Poetry

Falling

Spirit. The spirit in your bones,

In your flesh,

Lurking in the fine connections of your brain.

Lightning. Ideas. Drive.

Dive from the precipice,

Weightless and heavy, both.

Free falling

Into the beautiful chaos

Of the lifestream,

Igniting your inner universe.

There is no disappointment,

No fear, no expectations.

Only the blinding essence

Of you.

Poetry

Mind Games

When you think of a brain –

all those fleshy, pinkish

folds, a bit like the goo

from Ghost Busters 2 –

do you ever see the star map inside?

All those electric connections

zig-zagging their way

across the galaxy

(no, not the chocolate bar,

tempting as it is).

Can you feel each little jump

from synapse to synapse,

like Mario in invincible mode?

I don’t all the time. But

sometimes I do, and I wonder

if that star map is the same as mine,

or different.

Poetry

That wobbling seed

I can hold your hand. I’m always here for you.

Yes, in your hour

of need

 

I’ll be watching

I’ll be waving

I’ll be waiting.

 

Let me take your hand, you know I’m here

always. For you.

That’s

 

the problem, isn’t it?

You do know

it’s me

 

niggling

niggling

niggling

 

in your mind, casting those shadows

around you. Wait.

 

You think

I should be ashamed?

 

I’d say I’m rather proud of what I do.

You’d just take happiness

for granted

 

if I wasn’t here.

Poetry

Don’t talk over me

Chatting away to a piece of wired glass

is not unusual nowadays.

Communication, these magic mirrors,

across oceans and mountains and tonnes of fresh air –

well, perhaps not so fresh anymore,

not where we lurk at least.

Mingling human jelly babies,

both heat and cold make us stick together,

even when our bodies are so distant,

or our thoughts so far away

from the concerns groaning up from the ground

beneath our feet.

Reviews

Book review: Around the Universe in 10 -43 Second by Manu Breysse

A few weeks ago I was sent a copy of this book by the author as a prize in a draw I’d entered by offering my opinion on which cover he should use for the English edition (which mine is), as the original was written in French. Now, sci-fi isn’t one of my go-to genres, but when I do read it, I quite like it. And I liked this book. A lot.

The basic premise is that Earth (or Terra, as it’s called in the book), mysteriously vanished a loooong time ago, with a few surviving humans still lurking about elsewhere in the Universe. However, on a very small planet, there is a country similar to Ancient Egypt, which is home to a humanoid species. In fact, their King, Sareth, is very much like a Pharaoh, and is not the nicest guy around, due to the fact that he’s very quick to put people to death.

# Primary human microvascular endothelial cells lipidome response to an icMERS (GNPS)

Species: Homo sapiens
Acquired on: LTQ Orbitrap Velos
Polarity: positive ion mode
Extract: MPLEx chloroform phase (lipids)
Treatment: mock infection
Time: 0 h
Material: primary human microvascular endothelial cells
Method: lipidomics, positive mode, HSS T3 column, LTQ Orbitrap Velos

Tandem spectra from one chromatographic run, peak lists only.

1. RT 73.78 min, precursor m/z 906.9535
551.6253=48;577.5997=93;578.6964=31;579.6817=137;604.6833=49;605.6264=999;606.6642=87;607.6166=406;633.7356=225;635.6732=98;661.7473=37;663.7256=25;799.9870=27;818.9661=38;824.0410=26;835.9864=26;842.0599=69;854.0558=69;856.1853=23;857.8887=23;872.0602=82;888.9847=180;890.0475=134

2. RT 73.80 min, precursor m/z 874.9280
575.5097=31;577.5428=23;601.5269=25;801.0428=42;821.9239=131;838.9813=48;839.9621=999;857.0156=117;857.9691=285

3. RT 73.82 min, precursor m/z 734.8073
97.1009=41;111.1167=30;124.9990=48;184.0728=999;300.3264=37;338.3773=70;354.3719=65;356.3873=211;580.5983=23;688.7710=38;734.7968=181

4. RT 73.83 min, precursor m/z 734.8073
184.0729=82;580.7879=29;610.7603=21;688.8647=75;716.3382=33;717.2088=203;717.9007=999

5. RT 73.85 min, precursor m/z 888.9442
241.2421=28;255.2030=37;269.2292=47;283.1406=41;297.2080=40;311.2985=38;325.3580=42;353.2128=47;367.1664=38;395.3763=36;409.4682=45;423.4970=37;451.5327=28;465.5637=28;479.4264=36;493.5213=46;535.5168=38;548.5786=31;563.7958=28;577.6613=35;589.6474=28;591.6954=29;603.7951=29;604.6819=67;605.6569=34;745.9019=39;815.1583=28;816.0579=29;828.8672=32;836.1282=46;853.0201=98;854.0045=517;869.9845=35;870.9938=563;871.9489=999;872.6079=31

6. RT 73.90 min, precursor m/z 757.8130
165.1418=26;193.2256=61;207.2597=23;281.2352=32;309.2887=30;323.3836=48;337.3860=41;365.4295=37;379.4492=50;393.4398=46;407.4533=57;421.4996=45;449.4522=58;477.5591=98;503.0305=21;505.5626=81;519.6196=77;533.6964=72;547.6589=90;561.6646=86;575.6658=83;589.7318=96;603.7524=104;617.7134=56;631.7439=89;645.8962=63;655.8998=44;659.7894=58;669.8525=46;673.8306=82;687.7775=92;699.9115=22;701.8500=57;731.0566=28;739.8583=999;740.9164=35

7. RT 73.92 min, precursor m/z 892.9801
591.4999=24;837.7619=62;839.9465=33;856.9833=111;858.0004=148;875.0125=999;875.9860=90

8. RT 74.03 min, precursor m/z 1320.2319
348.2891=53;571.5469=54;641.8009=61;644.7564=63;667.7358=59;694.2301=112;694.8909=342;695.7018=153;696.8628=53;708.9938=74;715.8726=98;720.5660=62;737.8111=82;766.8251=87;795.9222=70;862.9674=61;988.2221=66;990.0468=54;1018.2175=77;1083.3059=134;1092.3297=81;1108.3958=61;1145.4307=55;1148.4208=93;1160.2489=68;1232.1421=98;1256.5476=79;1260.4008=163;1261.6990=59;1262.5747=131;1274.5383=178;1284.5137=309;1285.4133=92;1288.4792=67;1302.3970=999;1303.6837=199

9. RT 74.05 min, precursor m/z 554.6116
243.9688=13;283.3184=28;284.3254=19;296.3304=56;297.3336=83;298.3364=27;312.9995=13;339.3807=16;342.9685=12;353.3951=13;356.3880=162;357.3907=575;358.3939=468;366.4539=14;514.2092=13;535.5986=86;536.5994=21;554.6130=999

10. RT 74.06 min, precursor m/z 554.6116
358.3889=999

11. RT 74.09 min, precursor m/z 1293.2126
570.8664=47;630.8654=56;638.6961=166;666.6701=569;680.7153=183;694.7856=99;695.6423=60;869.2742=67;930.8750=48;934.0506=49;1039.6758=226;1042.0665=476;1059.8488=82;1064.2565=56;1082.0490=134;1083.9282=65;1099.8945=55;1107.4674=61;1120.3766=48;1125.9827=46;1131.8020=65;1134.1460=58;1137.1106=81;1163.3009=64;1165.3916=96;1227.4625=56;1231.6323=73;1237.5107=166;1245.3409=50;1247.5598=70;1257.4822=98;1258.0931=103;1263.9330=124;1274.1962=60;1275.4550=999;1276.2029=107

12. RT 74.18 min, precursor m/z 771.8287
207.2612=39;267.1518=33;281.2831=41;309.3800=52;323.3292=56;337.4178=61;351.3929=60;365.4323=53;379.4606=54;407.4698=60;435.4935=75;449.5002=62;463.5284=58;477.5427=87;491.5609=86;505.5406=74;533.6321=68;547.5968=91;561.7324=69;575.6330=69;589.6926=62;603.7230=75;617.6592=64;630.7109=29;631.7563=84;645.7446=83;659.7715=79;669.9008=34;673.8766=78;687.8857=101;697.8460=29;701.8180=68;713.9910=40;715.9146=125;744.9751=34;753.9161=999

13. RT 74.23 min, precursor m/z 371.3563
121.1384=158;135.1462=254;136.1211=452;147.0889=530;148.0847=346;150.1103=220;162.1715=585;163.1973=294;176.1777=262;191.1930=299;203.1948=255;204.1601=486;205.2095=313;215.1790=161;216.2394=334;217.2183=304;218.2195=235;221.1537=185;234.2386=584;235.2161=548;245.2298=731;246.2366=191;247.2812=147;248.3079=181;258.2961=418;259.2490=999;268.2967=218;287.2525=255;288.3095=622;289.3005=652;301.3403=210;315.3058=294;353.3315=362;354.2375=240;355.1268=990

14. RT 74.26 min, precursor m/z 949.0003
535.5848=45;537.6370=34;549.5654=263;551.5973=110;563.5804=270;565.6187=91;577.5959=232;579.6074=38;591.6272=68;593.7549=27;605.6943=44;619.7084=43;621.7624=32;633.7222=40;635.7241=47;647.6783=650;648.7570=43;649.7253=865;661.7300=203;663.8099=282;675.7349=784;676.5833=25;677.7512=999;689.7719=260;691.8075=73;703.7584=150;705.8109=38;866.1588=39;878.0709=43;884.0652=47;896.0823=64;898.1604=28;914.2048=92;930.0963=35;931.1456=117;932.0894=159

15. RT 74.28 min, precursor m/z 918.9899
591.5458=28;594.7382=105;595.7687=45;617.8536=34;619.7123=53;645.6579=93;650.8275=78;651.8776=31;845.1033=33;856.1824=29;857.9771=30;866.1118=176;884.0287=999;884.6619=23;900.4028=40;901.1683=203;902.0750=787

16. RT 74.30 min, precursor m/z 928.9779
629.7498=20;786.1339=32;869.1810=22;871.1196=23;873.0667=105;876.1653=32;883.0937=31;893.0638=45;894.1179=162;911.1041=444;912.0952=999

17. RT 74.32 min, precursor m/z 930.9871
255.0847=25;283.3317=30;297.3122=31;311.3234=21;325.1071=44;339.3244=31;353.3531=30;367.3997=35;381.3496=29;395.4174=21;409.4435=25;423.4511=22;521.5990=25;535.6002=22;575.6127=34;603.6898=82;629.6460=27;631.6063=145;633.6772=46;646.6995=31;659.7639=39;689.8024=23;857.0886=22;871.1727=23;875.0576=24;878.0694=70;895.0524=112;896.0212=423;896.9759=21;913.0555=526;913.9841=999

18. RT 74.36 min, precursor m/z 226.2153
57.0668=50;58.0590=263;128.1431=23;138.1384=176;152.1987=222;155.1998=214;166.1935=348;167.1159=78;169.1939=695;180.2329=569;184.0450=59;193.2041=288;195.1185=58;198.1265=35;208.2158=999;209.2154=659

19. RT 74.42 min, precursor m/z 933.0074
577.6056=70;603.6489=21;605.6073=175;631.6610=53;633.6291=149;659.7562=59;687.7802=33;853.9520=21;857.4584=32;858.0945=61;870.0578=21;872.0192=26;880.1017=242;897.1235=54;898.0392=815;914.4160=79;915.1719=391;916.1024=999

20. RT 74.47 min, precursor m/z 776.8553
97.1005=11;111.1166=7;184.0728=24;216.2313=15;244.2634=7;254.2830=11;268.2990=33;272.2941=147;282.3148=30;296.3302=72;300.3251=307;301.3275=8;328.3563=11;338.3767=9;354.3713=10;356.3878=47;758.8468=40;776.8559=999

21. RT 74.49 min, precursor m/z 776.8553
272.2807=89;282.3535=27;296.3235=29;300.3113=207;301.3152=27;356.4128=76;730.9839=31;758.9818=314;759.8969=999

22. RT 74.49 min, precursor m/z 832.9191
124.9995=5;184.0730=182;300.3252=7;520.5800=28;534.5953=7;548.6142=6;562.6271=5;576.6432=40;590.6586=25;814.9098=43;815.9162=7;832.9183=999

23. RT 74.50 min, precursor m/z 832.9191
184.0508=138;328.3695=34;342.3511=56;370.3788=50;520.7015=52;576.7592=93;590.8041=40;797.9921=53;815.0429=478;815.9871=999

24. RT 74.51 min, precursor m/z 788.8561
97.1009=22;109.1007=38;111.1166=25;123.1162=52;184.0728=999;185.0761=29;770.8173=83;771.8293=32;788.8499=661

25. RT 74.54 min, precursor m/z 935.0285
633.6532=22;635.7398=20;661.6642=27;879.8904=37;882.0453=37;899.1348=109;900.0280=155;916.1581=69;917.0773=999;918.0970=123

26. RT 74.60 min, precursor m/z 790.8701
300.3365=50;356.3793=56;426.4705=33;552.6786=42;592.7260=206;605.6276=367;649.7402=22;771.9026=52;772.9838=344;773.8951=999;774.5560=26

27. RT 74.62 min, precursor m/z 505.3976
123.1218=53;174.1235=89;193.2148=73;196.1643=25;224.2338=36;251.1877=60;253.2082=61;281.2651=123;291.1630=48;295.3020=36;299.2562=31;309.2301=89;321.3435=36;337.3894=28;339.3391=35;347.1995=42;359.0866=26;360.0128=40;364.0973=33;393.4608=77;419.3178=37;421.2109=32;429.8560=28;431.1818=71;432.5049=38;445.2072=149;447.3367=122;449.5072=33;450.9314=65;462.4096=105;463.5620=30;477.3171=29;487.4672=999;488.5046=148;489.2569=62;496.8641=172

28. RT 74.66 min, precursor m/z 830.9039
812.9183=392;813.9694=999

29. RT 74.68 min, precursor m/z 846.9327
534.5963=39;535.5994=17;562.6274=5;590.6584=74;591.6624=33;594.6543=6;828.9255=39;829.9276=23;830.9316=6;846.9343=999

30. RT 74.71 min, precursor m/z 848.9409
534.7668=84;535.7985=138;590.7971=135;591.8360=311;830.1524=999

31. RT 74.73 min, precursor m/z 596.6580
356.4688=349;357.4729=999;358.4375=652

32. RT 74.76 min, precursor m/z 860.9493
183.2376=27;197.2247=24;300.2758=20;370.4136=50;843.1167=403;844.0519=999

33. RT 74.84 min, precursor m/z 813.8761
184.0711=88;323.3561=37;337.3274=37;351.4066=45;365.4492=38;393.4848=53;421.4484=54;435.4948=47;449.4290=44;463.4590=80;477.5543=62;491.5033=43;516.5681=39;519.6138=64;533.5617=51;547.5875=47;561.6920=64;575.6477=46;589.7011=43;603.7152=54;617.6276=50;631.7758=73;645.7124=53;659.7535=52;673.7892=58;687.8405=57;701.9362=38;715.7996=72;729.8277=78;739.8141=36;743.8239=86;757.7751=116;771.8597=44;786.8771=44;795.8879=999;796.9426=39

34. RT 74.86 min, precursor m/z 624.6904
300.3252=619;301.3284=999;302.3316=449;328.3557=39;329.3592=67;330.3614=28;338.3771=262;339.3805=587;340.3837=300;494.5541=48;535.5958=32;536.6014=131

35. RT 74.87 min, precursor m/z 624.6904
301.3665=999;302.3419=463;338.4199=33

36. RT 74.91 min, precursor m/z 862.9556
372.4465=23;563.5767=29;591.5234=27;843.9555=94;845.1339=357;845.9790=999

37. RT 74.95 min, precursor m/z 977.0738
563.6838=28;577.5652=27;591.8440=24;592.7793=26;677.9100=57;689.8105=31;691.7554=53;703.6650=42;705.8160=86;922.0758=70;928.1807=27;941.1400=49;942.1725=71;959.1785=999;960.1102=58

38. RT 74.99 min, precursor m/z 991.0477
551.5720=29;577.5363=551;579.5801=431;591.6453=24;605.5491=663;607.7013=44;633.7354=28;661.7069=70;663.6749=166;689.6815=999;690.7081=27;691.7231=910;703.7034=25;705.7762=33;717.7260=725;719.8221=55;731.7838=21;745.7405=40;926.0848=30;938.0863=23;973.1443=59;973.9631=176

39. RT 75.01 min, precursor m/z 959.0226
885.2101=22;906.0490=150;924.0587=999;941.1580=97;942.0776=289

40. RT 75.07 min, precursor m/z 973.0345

Anyway, just as Sareth’s about to have someone killed, a portal appears and he’s transported to another planet, where the technology is much more advanced – in fact, they have an enormous library which has the history of just about everything, including how his species came to be. But Sareth, knowing nothing of science, simply can’t get his head around the fact that it was a stray food container and not God, that started life on his planet. Then he happens to see a button claiming to take him to the meaning of life. He presses it – and error 404 pops up. Their is a bug in the library database, and all knowledge of the meaning of life has disappeared. Depressed, Sareth stumbles into a bar where he meets Jah, a memory-less alcoholic, who later introduces him to his psychiatrist, Sigmufred. Sigmufred is appalled that the meaning of life has disappeared – after all, most of his clients come to him for help after they’ve learnt what it is. So, to stop himself going out of business, Sigmufred, his daughter Straecia, Jah and Sareth all get on board the Flamboyant, an old ship with an occasionally sassy on-board computer, to travel around the Universe in search of the meaning of life.

As my not-so-brief synopsis might allude, this is a rather crazy book that in no way attempts to take itself seriously. However, it does touch on some quite philosophical questions and there is a lot of subtle (and not so subtle) political and social commentary. What I really enjoyed is that the narrator is treated as a character, and as they directly address you to explain the details of how things work, there is a lot of fourth wall breaking going on. This made all the info dumping (there’s lots of space-time continuum, pandimensional and 5th dimension explanations) actually relevant and interesting, and didn’t interrupt the flow of the narrative (because a narrator can’t really interrupt themselves, I suppose…).

Now, there was one thing that made me stumble a few times while reading, and that was the dialogue tags – in this case, there is a distinct lack of them. And with a big group of characters as Around the Universe boasts, there were times when I had no idea who was saying what. Whether in the French version, it’s made clear who’s talking by the vocabulary and style they use when speaking and that that’s simply been lost in translation, I don’t know, but it was definitely a setback in my enjoyment of the story. There were perhaps one or two characters that could have had a bit more development, but it was such a whirlwind of a story that I’m not sure how that could have been achieved.

Overall, I am glad that I had the opportunity to read this, as I probably would have passed over it otherwise – as I said above, sci-fi is not normally a genre I think about reading. Now I can say that this book has certainly inspired me to widen my scope. The whole thing was fun from beginning to end, and as this is the first book in a trilogy, I am absolutely looking forward to the next book.

Great job, Manu!